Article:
I jest. The fact is, though, sharing has been going on since recording devices have been available. People go to the library and freely copy pages out of a book. What the difference? We've copied albums (ancient vinyl disky thingy with grooves you put on a turntable that contacted this needly thingy that created sound) to cassettes (ancient plastic coated spool material . . . ah, never mind). We've copied CD's (we're getting in to modern times now). Why the huge crack down now?
Of course, the internet and the mp3 format . . . plus, file sharing programs make it much easier, faster, and more prevalent than ever before. Artists and the RIAA claim losses in the millions to file sharing networks. The reasons for that are easy:
First, it's crappy music. If the industry would stop manufacturing the next skank artist, boy band, or crackhead poet with a guitar, maybe sales would rise and people wouldn't file share as much.
Second, and this is soooooo easy . . . lower the price of the frikin' CD! $17 for a CD for some slut with her finger in her mouth cover and maybe one decent song? Get real. The industry could lower the price to $5, still make money, and people would file share as much.
But, those aren't the reasons for the crackdown. The reason is . . .
because file sharers can be caught.
The same technology that allows for sharing in the first place also helps catch those engaged in sharing. I suppose it's a little ironic. The question is, has it worked?
Not so well, according to this article:
File Sharing Lawsuits at a Crossroads, After 5 Years of RIAA Litigation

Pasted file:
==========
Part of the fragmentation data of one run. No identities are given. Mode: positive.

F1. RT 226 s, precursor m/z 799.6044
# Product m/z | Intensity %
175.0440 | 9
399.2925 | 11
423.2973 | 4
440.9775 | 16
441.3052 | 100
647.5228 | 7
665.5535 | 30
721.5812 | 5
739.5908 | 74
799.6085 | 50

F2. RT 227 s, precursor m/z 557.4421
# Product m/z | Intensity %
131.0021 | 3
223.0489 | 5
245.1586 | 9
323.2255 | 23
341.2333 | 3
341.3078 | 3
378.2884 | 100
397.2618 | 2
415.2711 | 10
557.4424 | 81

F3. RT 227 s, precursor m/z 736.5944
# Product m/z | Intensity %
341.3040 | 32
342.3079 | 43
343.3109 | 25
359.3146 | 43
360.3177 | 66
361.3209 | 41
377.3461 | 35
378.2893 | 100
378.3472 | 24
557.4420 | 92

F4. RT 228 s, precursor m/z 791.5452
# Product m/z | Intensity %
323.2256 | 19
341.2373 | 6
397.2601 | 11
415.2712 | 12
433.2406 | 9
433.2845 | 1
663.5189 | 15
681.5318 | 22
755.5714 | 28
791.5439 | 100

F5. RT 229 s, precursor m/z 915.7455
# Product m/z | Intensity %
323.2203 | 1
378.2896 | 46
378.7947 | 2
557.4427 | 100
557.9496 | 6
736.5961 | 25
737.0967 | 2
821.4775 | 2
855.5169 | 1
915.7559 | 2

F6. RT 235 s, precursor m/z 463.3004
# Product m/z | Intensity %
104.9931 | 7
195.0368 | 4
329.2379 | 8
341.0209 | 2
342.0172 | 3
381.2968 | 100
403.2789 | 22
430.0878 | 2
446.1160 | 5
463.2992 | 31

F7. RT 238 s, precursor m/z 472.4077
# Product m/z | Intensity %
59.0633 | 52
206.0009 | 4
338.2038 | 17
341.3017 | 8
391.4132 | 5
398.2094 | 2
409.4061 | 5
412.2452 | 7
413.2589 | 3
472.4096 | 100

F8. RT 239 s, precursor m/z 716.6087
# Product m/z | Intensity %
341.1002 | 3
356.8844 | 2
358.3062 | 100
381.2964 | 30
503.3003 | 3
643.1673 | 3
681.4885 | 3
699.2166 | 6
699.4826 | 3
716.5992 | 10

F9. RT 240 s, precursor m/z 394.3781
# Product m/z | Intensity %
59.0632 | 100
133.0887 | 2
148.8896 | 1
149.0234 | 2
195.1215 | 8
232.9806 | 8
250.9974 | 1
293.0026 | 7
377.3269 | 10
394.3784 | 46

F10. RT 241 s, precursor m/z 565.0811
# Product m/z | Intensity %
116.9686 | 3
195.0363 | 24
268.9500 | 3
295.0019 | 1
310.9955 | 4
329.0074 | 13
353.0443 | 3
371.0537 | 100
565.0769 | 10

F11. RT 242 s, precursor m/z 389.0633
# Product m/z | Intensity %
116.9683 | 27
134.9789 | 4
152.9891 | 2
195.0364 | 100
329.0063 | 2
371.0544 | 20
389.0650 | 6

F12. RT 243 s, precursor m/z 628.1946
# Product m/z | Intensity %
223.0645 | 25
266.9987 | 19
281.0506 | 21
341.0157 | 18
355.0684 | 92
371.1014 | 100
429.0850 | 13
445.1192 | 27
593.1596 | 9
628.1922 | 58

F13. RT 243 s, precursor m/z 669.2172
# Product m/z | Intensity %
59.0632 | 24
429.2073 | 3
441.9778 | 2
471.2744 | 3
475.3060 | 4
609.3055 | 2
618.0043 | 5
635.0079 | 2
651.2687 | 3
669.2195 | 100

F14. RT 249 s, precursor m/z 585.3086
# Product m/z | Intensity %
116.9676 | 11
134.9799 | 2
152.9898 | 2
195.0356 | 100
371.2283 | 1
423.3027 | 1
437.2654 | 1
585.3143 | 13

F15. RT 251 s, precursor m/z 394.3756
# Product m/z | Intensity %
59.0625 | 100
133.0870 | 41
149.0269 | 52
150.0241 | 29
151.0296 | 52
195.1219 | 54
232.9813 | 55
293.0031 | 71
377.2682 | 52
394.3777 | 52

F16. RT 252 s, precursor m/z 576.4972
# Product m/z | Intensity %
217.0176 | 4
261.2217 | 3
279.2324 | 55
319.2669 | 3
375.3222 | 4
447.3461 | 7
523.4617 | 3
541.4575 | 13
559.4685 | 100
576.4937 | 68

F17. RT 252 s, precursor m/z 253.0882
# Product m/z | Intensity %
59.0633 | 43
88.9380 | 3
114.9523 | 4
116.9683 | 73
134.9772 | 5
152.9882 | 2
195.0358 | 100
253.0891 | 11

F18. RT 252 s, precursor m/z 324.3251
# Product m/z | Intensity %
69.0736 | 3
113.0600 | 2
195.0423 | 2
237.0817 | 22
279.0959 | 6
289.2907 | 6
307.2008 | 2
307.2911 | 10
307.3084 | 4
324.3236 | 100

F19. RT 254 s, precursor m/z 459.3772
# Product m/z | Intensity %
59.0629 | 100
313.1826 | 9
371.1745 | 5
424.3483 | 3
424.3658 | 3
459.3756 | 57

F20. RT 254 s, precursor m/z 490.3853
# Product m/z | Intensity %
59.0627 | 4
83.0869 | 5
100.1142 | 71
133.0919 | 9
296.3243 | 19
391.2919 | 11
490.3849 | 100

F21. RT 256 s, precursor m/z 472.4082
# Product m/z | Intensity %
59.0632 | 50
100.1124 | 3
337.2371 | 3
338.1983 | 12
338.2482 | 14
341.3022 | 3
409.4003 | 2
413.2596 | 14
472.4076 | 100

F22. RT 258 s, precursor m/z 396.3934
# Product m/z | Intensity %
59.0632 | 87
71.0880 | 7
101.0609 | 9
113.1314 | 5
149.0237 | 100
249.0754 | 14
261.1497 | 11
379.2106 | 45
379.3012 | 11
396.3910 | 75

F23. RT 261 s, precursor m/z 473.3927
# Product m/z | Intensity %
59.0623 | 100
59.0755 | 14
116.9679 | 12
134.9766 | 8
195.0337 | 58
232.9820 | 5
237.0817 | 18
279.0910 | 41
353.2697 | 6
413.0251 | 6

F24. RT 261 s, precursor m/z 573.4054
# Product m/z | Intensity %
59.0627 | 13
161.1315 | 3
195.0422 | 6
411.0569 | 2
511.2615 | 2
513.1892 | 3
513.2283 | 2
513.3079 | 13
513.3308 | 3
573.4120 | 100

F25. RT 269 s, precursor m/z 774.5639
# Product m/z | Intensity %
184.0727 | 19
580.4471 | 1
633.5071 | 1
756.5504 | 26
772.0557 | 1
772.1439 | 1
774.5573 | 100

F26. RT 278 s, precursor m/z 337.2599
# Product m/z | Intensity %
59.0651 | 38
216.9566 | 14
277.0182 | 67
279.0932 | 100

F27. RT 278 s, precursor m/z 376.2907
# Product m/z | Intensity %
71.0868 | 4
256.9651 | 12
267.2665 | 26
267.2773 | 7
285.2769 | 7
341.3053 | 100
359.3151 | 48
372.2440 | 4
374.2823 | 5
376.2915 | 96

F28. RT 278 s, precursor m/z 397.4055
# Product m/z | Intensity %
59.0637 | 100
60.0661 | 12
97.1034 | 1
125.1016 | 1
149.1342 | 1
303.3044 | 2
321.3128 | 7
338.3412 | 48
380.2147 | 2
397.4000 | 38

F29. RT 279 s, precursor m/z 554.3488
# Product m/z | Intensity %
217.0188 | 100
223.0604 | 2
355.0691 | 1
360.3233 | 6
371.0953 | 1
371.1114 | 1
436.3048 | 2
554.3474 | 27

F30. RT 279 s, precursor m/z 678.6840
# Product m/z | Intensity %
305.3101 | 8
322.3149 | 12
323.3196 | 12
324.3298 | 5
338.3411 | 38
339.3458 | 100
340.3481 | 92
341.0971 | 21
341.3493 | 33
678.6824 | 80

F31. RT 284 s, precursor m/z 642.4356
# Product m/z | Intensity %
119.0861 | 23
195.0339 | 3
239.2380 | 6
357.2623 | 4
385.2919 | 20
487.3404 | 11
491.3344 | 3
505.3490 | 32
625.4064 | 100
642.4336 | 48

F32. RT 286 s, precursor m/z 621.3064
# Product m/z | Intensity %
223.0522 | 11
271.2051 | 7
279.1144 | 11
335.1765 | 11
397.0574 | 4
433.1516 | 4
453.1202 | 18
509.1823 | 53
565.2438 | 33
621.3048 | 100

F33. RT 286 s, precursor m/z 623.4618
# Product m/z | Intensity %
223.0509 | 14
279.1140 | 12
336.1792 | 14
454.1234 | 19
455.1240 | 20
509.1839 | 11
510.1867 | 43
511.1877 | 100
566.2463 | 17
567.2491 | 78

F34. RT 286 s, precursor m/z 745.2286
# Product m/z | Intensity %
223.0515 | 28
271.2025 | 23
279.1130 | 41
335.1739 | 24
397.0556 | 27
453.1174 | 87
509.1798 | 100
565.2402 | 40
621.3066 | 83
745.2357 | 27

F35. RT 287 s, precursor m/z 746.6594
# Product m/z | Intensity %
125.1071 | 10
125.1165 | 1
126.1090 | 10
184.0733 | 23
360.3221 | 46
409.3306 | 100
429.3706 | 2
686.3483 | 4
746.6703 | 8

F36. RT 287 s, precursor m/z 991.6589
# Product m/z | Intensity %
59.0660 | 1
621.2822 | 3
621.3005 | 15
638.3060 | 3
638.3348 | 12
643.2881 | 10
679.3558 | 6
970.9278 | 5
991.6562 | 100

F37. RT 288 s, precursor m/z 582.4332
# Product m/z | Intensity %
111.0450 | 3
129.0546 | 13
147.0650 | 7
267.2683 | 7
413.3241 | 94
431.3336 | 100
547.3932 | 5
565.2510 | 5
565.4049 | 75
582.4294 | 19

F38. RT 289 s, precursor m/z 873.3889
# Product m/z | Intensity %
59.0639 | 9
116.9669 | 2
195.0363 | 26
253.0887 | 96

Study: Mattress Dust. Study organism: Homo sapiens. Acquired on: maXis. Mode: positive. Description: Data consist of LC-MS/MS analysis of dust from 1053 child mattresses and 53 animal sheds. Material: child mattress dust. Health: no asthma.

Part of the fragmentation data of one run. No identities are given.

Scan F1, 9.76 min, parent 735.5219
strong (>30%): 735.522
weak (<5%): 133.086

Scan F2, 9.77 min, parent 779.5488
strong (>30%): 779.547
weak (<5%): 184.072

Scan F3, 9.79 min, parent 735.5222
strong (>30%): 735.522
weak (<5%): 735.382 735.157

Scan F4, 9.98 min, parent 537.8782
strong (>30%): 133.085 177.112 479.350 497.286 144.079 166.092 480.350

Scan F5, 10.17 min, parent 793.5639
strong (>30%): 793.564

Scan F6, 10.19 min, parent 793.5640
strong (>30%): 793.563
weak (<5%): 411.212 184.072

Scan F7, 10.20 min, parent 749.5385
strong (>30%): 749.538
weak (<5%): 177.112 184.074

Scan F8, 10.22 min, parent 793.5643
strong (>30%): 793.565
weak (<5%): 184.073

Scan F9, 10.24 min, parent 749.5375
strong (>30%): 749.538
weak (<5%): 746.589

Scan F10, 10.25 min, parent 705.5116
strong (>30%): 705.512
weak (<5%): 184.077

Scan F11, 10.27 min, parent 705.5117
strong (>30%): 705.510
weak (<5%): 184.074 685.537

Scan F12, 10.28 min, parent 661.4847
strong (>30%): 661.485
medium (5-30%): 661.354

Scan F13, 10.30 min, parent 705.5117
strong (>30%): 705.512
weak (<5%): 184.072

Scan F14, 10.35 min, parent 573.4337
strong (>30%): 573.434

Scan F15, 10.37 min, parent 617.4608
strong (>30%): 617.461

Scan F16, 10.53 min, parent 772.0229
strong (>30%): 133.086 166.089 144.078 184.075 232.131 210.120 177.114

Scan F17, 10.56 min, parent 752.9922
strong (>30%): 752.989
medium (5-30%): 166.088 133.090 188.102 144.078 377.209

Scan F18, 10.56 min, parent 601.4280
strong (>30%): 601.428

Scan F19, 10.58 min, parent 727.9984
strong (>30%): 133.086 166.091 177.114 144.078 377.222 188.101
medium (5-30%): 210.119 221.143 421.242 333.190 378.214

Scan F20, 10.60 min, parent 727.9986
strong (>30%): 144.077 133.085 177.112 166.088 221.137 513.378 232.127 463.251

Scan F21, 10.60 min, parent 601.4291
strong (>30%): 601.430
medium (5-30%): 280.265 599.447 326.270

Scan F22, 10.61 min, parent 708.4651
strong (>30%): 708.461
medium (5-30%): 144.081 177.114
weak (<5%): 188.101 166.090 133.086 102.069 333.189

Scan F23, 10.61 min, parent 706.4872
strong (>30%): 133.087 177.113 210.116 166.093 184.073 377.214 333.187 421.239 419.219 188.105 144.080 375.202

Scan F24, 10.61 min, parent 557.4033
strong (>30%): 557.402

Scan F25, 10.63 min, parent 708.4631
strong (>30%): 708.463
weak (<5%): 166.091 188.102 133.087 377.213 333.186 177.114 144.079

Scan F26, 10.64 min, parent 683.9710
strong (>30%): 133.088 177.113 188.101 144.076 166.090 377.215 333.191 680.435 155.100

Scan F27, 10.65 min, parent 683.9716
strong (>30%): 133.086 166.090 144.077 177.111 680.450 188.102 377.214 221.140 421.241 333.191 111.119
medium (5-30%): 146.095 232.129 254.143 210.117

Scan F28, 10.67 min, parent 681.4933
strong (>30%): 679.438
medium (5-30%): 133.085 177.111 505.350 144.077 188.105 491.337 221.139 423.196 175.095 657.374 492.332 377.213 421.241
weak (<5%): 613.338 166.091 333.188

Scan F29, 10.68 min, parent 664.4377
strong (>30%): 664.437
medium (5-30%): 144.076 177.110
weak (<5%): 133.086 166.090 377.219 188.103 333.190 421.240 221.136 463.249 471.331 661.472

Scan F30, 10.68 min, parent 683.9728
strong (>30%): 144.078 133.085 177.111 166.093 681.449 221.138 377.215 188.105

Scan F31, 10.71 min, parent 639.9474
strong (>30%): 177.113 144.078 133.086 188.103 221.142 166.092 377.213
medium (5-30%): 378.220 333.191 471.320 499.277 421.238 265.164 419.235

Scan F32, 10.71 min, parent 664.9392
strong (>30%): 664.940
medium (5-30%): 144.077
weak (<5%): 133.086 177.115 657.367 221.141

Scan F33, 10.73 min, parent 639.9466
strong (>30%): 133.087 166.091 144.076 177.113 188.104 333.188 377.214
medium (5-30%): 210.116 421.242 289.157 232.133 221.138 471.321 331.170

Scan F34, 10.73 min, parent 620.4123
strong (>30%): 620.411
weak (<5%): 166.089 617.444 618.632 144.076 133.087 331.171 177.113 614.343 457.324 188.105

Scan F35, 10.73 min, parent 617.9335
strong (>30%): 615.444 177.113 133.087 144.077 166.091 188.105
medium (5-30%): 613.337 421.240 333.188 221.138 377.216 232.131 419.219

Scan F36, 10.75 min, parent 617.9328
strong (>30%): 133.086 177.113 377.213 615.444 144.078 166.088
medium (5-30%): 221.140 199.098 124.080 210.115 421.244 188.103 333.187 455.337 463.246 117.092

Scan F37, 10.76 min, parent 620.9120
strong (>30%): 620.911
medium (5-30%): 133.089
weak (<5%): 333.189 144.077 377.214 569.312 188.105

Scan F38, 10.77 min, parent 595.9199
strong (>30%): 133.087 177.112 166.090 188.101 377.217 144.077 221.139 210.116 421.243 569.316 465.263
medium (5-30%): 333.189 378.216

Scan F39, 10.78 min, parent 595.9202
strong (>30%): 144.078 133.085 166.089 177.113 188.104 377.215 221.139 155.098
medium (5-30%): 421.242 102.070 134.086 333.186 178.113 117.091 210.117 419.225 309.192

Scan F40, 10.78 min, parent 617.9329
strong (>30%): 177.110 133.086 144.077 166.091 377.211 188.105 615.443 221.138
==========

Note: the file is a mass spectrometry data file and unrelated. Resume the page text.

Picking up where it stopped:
Again, there are copyright laws. But lets get real. First, I think it's goofy to go after individuals simply adding to their playlist when you've got operations in back rooms in New York making PROFITS selling bootleg copies of music and movies. Plus, the fines are outrageous. You can't sue for money someone doesn't have and expect to get it. Sure, you can lock them up, but that still doesn't get you the money. That's the point, isn't it?
Settlement payments can be made on a website, where the funds are used to sue more defendants. None of the money is paid to artists.
What?! Isn't that what that little worm from Metallica was all on about? The loss of money from file sharing? What's the point, then?
Add to that the questionable tactics used by the RIAA to obtain information and we've got problems.
Now, I don't condone file sharing. I wouldn't recommend it. While there seem to be some gray areas defining legality, I wouldn't take the chance. The RIAA and dopes like Lars need to come to grips with the technology. Look at what Apple has done. It took years for labels and artists to follow suit. Now, mp3 downloads are all over the place. The RIAA is living in a time when "illegal" downloads were the only thing available.
But critics of the RIAA say it's time for the music industry to stop attacking fans, and start looking for alternatives. Fred von Lohmann, a staff attorney with the Electronic Frontier Foundation, says the lawsuits are simply not reducing the number of people trading music online.
"If the goal is to reduce file sharing," he says, "it's a failure."